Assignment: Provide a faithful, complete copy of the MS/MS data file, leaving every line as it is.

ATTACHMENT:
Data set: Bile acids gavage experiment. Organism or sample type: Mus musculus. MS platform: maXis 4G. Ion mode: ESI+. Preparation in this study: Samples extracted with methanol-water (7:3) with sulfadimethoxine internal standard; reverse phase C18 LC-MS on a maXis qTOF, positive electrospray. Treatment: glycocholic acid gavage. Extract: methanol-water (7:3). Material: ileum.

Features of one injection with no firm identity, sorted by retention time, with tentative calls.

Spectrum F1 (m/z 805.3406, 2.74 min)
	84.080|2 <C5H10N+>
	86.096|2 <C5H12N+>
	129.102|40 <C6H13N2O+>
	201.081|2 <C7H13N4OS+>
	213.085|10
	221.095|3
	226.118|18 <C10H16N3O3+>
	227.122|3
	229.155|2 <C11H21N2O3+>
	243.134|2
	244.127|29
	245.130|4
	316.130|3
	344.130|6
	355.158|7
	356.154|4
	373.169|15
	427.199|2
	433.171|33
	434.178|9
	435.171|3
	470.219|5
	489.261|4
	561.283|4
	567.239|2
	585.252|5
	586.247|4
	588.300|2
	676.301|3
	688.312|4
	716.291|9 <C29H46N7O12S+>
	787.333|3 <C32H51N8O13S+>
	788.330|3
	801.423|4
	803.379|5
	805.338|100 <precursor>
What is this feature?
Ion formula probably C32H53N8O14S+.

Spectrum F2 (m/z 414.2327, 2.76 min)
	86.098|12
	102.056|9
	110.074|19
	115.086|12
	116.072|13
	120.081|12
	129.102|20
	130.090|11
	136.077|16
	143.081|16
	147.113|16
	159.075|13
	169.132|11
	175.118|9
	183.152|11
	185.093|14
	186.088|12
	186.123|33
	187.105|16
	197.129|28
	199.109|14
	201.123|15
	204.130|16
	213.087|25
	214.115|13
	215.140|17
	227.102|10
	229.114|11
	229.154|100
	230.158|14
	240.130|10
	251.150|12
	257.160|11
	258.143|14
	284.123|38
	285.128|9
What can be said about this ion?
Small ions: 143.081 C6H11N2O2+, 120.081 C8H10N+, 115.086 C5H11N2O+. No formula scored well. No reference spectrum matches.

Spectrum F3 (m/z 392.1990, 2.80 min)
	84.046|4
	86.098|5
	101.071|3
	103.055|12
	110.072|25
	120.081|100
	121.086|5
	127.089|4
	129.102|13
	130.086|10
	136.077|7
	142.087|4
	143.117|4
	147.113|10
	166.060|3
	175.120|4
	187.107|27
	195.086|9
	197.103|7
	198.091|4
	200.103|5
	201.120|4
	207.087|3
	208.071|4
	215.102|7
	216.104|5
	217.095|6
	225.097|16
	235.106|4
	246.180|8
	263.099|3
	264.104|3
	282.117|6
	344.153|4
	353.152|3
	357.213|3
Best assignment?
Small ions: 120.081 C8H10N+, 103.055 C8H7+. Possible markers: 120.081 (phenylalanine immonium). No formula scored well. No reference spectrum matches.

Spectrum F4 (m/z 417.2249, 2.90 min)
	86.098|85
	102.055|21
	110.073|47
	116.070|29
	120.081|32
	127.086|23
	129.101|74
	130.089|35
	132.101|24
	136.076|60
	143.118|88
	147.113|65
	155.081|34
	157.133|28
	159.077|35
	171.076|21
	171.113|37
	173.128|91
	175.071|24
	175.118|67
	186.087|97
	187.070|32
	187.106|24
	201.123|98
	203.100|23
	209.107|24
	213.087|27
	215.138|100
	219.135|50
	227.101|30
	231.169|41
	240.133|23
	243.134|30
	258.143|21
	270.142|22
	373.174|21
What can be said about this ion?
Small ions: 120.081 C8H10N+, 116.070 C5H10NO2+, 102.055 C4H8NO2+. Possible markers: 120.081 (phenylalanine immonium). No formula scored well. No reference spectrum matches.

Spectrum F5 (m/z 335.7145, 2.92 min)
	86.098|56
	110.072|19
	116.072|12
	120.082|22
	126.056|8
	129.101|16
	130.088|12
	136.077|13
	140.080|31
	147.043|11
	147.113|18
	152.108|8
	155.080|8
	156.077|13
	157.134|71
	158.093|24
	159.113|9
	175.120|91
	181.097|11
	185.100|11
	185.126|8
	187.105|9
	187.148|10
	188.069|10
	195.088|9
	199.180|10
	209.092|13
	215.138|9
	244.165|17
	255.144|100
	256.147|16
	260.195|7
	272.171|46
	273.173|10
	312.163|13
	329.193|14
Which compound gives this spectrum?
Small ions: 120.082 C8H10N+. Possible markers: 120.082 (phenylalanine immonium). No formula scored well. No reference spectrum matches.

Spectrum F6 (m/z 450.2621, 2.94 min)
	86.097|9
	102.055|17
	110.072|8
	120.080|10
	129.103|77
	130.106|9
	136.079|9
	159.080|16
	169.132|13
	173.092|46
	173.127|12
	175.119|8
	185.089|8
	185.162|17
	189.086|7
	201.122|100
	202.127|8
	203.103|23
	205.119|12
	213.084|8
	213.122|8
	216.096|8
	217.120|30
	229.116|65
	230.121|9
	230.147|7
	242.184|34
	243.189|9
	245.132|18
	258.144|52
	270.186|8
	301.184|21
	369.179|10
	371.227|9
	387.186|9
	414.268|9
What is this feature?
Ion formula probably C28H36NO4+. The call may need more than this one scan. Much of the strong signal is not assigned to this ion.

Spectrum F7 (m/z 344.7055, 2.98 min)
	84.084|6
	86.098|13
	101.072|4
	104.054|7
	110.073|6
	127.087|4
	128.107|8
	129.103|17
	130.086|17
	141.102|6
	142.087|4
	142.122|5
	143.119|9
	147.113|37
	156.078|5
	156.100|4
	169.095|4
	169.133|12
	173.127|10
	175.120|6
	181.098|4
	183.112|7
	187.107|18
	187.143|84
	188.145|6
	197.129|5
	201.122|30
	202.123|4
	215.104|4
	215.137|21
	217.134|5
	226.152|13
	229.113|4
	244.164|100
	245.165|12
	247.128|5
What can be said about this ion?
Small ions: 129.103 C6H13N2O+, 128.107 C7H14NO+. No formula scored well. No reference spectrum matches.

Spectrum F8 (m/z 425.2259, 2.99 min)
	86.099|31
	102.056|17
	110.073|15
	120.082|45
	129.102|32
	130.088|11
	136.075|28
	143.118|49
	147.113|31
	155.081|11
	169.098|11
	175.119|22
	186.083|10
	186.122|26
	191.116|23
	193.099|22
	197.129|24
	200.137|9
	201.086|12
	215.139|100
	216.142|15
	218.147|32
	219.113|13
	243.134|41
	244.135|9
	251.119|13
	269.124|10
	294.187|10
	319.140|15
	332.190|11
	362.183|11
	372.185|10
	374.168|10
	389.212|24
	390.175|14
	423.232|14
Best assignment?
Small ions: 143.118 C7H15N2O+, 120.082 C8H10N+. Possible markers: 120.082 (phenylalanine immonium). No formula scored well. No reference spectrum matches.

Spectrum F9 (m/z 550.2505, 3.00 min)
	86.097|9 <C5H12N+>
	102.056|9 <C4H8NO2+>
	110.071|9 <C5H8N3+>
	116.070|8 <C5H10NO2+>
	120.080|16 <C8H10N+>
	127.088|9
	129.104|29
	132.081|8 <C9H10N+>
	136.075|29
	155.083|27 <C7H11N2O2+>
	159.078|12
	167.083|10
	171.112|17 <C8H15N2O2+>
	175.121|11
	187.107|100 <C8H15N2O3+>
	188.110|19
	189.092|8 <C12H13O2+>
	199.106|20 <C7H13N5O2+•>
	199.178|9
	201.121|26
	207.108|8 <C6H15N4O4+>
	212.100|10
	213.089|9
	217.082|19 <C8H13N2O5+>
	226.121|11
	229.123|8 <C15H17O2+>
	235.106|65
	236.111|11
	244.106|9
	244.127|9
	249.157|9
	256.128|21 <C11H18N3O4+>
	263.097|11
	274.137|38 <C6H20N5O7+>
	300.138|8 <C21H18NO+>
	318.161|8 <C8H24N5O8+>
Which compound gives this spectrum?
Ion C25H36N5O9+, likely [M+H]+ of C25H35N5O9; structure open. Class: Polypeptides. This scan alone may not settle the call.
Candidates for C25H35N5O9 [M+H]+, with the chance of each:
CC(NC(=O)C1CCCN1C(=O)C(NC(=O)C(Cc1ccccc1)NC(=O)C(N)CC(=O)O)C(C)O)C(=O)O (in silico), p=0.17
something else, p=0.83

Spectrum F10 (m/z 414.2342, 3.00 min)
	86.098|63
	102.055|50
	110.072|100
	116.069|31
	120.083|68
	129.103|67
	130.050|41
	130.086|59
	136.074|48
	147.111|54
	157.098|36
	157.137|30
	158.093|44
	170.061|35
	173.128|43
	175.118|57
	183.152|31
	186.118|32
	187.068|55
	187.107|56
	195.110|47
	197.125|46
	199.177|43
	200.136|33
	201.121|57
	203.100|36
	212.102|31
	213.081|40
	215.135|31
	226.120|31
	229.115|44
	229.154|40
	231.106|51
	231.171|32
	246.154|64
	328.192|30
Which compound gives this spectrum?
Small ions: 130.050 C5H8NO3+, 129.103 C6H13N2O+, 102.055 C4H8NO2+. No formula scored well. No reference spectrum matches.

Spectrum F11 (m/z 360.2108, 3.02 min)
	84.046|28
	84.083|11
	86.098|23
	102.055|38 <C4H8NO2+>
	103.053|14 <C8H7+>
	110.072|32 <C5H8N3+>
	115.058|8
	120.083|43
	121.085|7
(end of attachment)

Data set: Bile acids gavage experiment. Organism or sample type: Mus musculus. MS platform: maXis 4G. Ion mode: ESI+. Preparation in this study: Samples extracted with methanol-water (7:3) with sulfadimethoxine internal standard; reverse phase C18 LC-MS on a maXis qTOF, positive electrospray. Treatment: glycocholic acid gavage. Extract: methanol-water (7:3). Material: ileum.

Features of one injection with no firm identity, sorted by retention time, with tentative calls.

Spectrum F1 (m/z 805.3406, 2.74 min)
	84.080|2 <C5H10N+>
	86.096|2 <C5H12N+>
	129.102|40 <C6H13N2O+>
	201.081|2 <C7H13N4OS+>
	213.085|10
	221.095|3
	226.118|18 <C10H16N3O3+>
	227.122|3
	229.155|2 <C11H21N2O3+>
	243.134|2
	244.127|29
	245.130|4
	316.130|3
	344.130|6
	355.158|7
	356.154|4
	373.169|15
	427.199|2
	433.171|33
	434.178|9
	435.171|3
	470.219|5
	489.261|4
	561.283|4
	567.239|2
	585.252|5
	586.247|4
	588.300|2
	676.301|3
	688.312|4
	716.291|9 <C29H46N7O12S+>
	787.333|3 <C32H51N8O13S+>
	788.330|3
	801.423|4
	803.379|5
	805.338|100 <precursor>
What is this feature?
Ion formula probably C32H53N8O14S+.

Spectrum F2 (m/z 414.2327, 2.76 min)
	86.098|12
	102.056|9
	110.074|19
	115.086|12
	116.072|13
	120.081|12
	129.102|20
	130.090|11
	136.077|16
	143.081|16
	147.113|16
	159.075|13
	169.132|11
	175.118|9
	183.152|11
	185.093|14
	186.088|12
	186.123|33
	187.105|16
	197.129|28
	199.109|14
	201.123|15
	204.130|16
	213.087|25
	214.115|13
	215.140|17
	227.102|10
	229.114|11
	229.154|100
	230.158|14
	240.130|10
	251.150|12
	257.160|11
	258.143|14
	284.123|38
	285.128|9
What can be said about this ion?
Small ions: 143.081 C6H11N2O2+, 120.081 C8H10N+, 115.086 C5H11N2O+. No formula scored well. No reference spectrum matches.

Spectrum F3 (m/z 392.1990, 2.80 min)
	84.046|4
	86.098|5
	101.071|3
	103.055|12
	110.072|25
	120.081|100
	121.086|5
	127.089|4
	129.102|13
	130.086|10
	136.077|7
	142.087|4
	143.117|4
	147.113|10
	166.060|3
	175.120|4
	187.107|27
	195.086|9
	197.103|7
	198.091|4
	200.103|5
	201.120|4
	207.087|3
	208.071|4
	215.102|7
	216.104|5
	217.095|6
	225.097|16
	235.106|4
	246.180|8
	263.099|3
	264.104|3
	282.117|6
	344.153|4
	353.152|3
	357.213|3
Best assignment?
Small ions: 120.081 C8H10N+, 103.055 C8H7+. Possible markers: 120.081 (phenylalanine immonium). No formula scored well. No reference spectrum matches.

Spectrum F4 (m/z 417.2249, 2.90 min)
	86.098|85
	102.055|21
	110.073|47
	116.070|29
	120.081|32
	127.086|23
	129.101|74
	130.089|35
	132.101|24
	136.076|60
	143.118|88
	147.113|65
	155.081|34
	157.133|28
	159.077|35
	171.076|21
	171.113|37
	173.128|91
	175.071|24
	175.118|67
	186.087|97
	187.070|32
	187.106|24
	201.123|98
	203.100|23
	209.107|24
	213.087|27
	215.138|100
	219.135|50
	227.101|30
	231.169|41
	240.133|23
	243.134|30
	258.143|21
	270.142|22
	373.174|21
What can be said about this ion?
Small ions: 120.081 C8H10N+, 116.070 C5H10NO2+, 102.055 C4H8NO2+. Possible markers: 120.081 (phenylalanine immonium). No formula scored well. No reference spectrum matches.

Spectrum F5 (m/z 335.7145, 2.92 min)
	86.098|56
	110.072|19
	116.072|12
	120.082|22
	126.056|8
	129.101|16
	130.088|12
	136.077|13
	140.080|31
	147.043|11
	147.113|18
	152.108|8
	155.080|8
	156.077|13
	157.134|71
	158.093|24
	159.113|9
	175.120|91
	181.097|11
	185.100|11
	185.126|8
	187.105|9
	187.148|10
	188.069|10
	195.088|9
	199.180|10
	209.092|13
	215.138|9
	244.165|17
	255.144|100
	256.147|16
	260.195|7
	272.171|46
	273.173|10
	312.163|13
	329.193|14
Which compound gives this spectrum?
Small ions: 120.082 C8H10N+. Possible markers: 120.082 (phenylalanine immonium). No formula scored well. No reference spectrum matches.

Spectrum F6 (m/z 450.2621, 2.94 min)
	86.097|9
	102.055|17
	110.072|8
	120.080|10
	129.103|77
	130.106|9
	136.079|9
	159.080|16
	169.132|13
	173.092|46
	173.127|12
	175.119|8
	185.089|8
	185.162|17
	189.086|7
	201.122|100
	202.127|8
	203.103|23
	205.119|12
	213.084|8
	213.122|8
	216.096|8
	217.120|30
	229.116|65
	230.121|9
	230.147|7
	242.184|34
	243.189|9
	245.132|18
	258.144|52
	270.186|8
	301.184|21
	369.179|10
	371.227|9
	387.186|9
	414.268|9
What is this feature?
Ion formula probably C28H36NO4+. The call may need more than this one scan. Much of the strong signal is not assigned to this ion.

Spectrum F7 (m/z 344.7055, 2.98 min)
	84.084|6
	86.098|13
	101.072|4
	104.054|7
	110.073|6
	127.087|4
	128.107|8
	129.103|17
	130.086|17
	141.102|6
	142.087|4
	142.122|5
	143.119|9
	147.113|37
	156.078|5
	156.100|4
	169.095|4
	169.133|12
	173.127|10
	175.120|6
	181.098|4
	183.112|7
	187.107|18
	187.143|84
	188.145|6
	197.129|5
	201.122|30
	202.123|4
	215.104|4
	215.137|21
	217.134|5
	226.152|13
	229.113|4
	244.164|100
	245.165|12
	247.128|5
What can be said about this ion?
Small ions: 129.103 C6H13N2O+, 128.107 C7H14NO+. No formula scored well. No reference spectrum matches.

Spectrum F8 (m/z 425.2259, 2.99 min)
	86.099|31
	102.056|17
	110.073|15
	120.082|45
	129.102|32
	130.088|11
	136.075|28
	143.118|49
	147.113|31
	155.081|11
	169.098|11
	175.119|22
	186.083|10
	186.122|26
	191.116|23
	193.099|22
	197.129|24
	200.137|9
	201.086|12
	215.139|100
	216.142|15
	218.147|32
	219.113|13
	243.134|41
	244.135|9
	251.119|13
	269.124|10
	294.187|10
	319.140|15
	332.190|11
	362.183|11
	372.185|10
	374.168|10
	389.212|24
	390.175|14
	423.232|14
Best assignment?
Small ions: 143.118 C7H15N2O+, 120.082 C8H10N+. Possible markers: 120.082 (phenylalanine immonium). No formula scored well. No reference spectrum matches.

Spectrum F9 (m/z 550.2505, 3.00 min)
	86.097|9 <C5H12N+>
	102.056|9 <C4H8NO2+>
	110.071|9 <C5H8N3+>
	116.070|8 <C5H10NO2+>
	120.080|16 <C8H10N+>
	127.088|9
	129.104|29
	132.081|8 <C9H10N+>
	136.075|29
	155.083|27 <C7H11N2O2+>
	159.078|12
	167.083|10
	171.112|17 <C8H15N2O2+>
	175.121|11
	187.107|100 <C8H15N2O3+>
	188.110|19
	189.092|8 <C12H13O2+>
	199.106|20 <C7H13N5O2+•>
	199.178|9
	201.121|26
	207.108|8 <C6H15N4O4+>
	212.100|10
	213.089|9
	217.082|19 <C8H13N2O5+>
	226.121|11
	229.123|8 <C15H17O2+>
	235.106|65
	236.111|11
	244.106|9
	244.127|9
	249.157|9
	256.128|21 <C11H18N3O4+>
	263.097|11
	274.137|38 <C6H20N5O7+>
	300.138|8 <C21H18NO+>
	318.161|8 <C8H24N5O8+>
Which compound gives this spectrum?
Ion C25H36N5O9+, likely [M+H]+ of C25H35N5O9; structure open. Class: Polypeptides. This scan alone may not settle the call.
Candidates for C25H35N5O9 [M+H]+, with the chance of each:
CC(NC(=O)C1CCCN1C(=O)C(NC(=O)C(Cc1ccccc1)NC(=O)C(N)CC(=O)O)C(C)O)C(=O)O (in silico), p=0.17
something else, p=0.83

Spectrum F10 (m/z 414.2342, 3.00 min)
	86.098|63
	102.055|50
	110.072|100
	116.069|31
	120.083|68
	129.103|67
	130.050|41
	130.086|59
	136.074|48
	147.111|54
	157.098|36
	157.137|30
	158.093|44
	170.061|35
	173.128|43
	175.118|57
	183.152|31
	186.118|32
	187.068|55
	187.107|56
	195.110|47
	197.125|46
	199.177|43
	200.136|33
	201.121|57
	203.100|36
	212.102|31
	213.081|40
	215.135|31
	226.120|31
	229.115|44
	229.154|40
	231.106|51
	231.171|32
	246.154|64
	328.192|30
Which compound gives this spectrum?
Small ions: 130.050 C5H8NO3+, 129.103 C6H13N2O+, 102.055 C4H8NO2+. No formula scored well. No reference spectrum matches.

Spectrum F11 (m/z 360.2108, 3.02 min)
	84.046|28
	84.083|11
	86.098|23
	102.055|38 <C4H8NO2+>
	103.053|14 <C8H7+>
	110.072|32 <C5H8N3+>
	115.058|8
	120.083|43
	121.085|7